UK age-verification has kids – and parents - at heart
In 2016, a UK report was published on the ‘impact of online porn on the values, attitudes, beliefs and behaviours of children and young people’. The report showed that nearly half of 11-16-year old boys and girls had seen online pornography, and that first exposure to porn was most likely to be accidental, rather than pursued.
From the report came a powerful statement from the Children’s Commissioner for England: there is no room for complacency.
“It cannot be right that so many children may be stumbling across and learning about sex from degrading and violent depictions of it. We need to act to restrict their access to such material and to ensure that they have spaces in which to discuss and learn about safe relationships and sex. It is our duty to protect children from harm and so we must ensure this happens.”
Now, in 2019, age-verification has been introduced to UK law via the Digital Economy Act. From 15 July, all websites hosting porn will be required by law to have an age-verification system. According to the British Board of Film Classification (BBFC) – the body responsible for regulating the system – age-verification is about keeping kids “as safe as possible whenever they’re on the web”.
Age verification is not just about kids though. It’s also about their parents and carers. Remarkably, 88% of polled parents supported the UK introduction of the age-verification system. This overwhelming favour for age-verification is not surprising, especially considering that the standard defence offered by the porn industry has been that if kids are accessing porn, parents are at fault. But as Caitlin Roper’s March 2018 Huffington Post article highlights, the cards are stacked against parents and carers, in the porn industry’s favour. When simple key-stroke errors and searches based on cartoon characters can give a child direct access to porn-sites, parents haven’t got a hope of protecting their children. It’s simply not a fair fight. The support from UK parents for age verification is an acknowledgment that they are in a no-win situation to protect their kids from porn and that they need help.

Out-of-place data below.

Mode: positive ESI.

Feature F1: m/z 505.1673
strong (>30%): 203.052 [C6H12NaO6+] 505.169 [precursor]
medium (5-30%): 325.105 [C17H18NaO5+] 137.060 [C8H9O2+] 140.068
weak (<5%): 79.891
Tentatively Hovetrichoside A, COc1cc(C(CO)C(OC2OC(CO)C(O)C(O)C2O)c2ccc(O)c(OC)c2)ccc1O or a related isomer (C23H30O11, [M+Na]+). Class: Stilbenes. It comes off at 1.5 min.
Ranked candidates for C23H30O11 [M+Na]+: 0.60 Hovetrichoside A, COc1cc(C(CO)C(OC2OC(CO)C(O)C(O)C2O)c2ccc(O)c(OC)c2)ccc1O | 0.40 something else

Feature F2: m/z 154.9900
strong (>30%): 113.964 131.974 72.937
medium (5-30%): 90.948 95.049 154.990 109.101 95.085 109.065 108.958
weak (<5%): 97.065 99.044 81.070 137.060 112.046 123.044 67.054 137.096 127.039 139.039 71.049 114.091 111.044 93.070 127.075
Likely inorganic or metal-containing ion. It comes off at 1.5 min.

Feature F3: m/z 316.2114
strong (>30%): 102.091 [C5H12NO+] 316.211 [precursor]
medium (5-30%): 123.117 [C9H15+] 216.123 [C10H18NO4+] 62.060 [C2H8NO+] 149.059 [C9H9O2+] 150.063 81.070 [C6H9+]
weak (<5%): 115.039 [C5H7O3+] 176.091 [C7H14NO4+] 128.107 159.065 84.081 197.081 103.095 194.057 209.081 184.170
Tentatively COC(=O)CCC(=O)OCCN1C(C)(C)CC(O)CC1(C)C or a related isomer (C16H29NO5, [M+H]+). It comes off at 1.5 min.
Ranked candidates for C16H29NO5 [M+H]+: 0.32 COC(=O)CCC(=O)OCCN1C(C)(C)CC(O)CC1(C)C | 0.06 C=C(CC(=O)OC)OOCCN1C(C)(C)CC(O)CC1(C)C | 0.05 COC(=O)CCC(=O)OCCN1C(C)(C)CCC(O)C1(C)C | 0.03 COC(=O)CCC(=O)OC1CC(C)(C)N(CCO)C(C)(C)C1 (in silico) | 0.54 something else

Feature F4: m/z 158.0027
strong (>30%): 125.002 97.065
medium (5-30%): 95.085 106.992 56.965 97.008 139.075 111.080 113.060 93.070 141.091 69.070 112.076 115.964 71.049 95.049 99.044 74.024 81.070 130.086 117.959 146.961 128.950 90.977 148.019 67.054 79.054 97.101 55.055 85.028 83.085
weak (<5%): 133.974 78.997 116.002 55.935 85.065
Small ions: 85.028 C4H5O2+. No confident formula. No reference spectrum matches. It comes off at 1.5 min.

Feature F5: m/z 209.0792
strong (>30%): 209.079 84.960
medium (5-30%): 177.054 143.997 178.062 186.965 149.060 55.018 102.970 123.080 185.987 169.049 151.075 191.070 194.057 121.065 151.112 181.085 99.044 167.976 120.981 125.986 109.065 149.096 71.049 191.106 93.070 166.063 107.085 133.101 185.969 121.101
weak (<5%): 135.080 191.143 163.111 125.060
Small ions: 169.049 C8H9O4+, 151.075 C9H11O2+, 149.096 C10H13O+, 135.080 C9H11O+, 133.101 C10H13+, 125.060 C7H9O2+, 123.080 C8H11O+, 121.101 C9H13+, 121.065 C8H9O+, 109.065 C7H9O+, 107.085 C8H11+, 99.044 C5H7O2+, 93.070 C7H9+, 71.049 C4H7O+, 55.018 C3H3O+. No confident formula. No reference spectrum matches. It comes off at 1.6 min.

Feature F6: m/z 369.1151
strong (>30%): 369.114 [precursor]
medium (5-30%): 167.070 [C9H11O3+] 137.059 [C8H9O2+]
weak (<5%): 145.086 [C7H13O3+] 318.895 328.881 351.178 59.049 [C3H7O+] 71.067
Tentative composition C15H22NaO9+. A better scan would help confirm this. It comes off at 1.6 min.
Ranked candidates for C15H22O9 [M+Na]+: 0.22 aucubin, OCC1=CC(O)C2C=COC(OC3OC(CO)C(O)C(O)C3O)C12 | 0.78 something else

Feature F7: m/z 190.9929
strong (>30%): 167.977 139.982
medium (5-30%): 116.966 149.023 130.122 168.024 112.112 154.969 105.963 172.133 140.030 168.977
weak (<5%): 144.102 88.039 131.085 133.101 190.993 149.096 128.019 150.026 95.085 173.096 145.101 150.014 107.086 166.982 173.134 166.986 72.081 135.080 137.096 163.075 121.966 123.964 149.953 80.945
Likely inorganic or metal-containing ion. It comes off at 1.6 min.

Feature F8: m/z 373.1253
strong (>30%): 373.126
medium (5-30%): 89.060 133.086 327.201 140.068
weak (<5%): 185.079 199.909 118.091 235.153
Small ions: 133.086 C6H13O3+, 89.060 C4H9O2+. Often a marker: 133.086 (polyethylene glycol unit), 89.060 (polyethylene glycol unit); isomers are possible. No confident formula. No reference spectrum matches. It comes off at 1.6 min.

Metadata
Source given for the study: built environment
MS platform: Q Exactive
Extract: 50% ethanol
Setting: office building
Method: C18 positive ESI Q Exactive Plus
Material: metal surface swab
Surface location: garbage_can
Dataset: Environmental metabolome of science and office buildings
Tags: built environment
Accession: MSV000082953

Back to the kids. As John Carr, a leading UK authority on children’s and young people’s use of digital technology, puts it, ultimately age-verification is aimed at “helping children grow up to be healthy, well-adjusted adults”.
And so only one question remains: why would anybody in Australia not want that too? With less than a week until the election, there’s still time to ask your candidate that very question.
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Collective Shout is calling on government to act on the following key issues
Reclaim public space by reforming our advertising regulation system AND Protect children from pornography by compulsory age-verification
The everyday sexualisation and objectification of women in media, advertising and popular culture and the exposure of children to online pornography result in demonstrated harms to women and girls, men and boys, and to our community as a whole.
Despite growing awareness of and concern about these harms there has been little meaningful action at government level. It is time to put the wellbeing of the community over the vested interests of the advertising and porn industries. It is time to reclaim public space and to stop children’s too easy exposure to online pornography.
BACKGROUND - RECLAIMING PUBLIC SPACE
In 2011, the House of Representatives Standing Committee on Social Policy and Legal Affairs in its report ’Reclaiming public space' noted:
Many parents are concerned that their children are exposed to sexualised images and messages that they are not mature enough to digest. Many women in particular are angered by the prevalence of sexual objectification in advertising images, and the messages that these send in the public space. The Committee finds it difficult to see how such images can ever be in the public interest.
It said the ad industry should be given one last chance to clean up its act: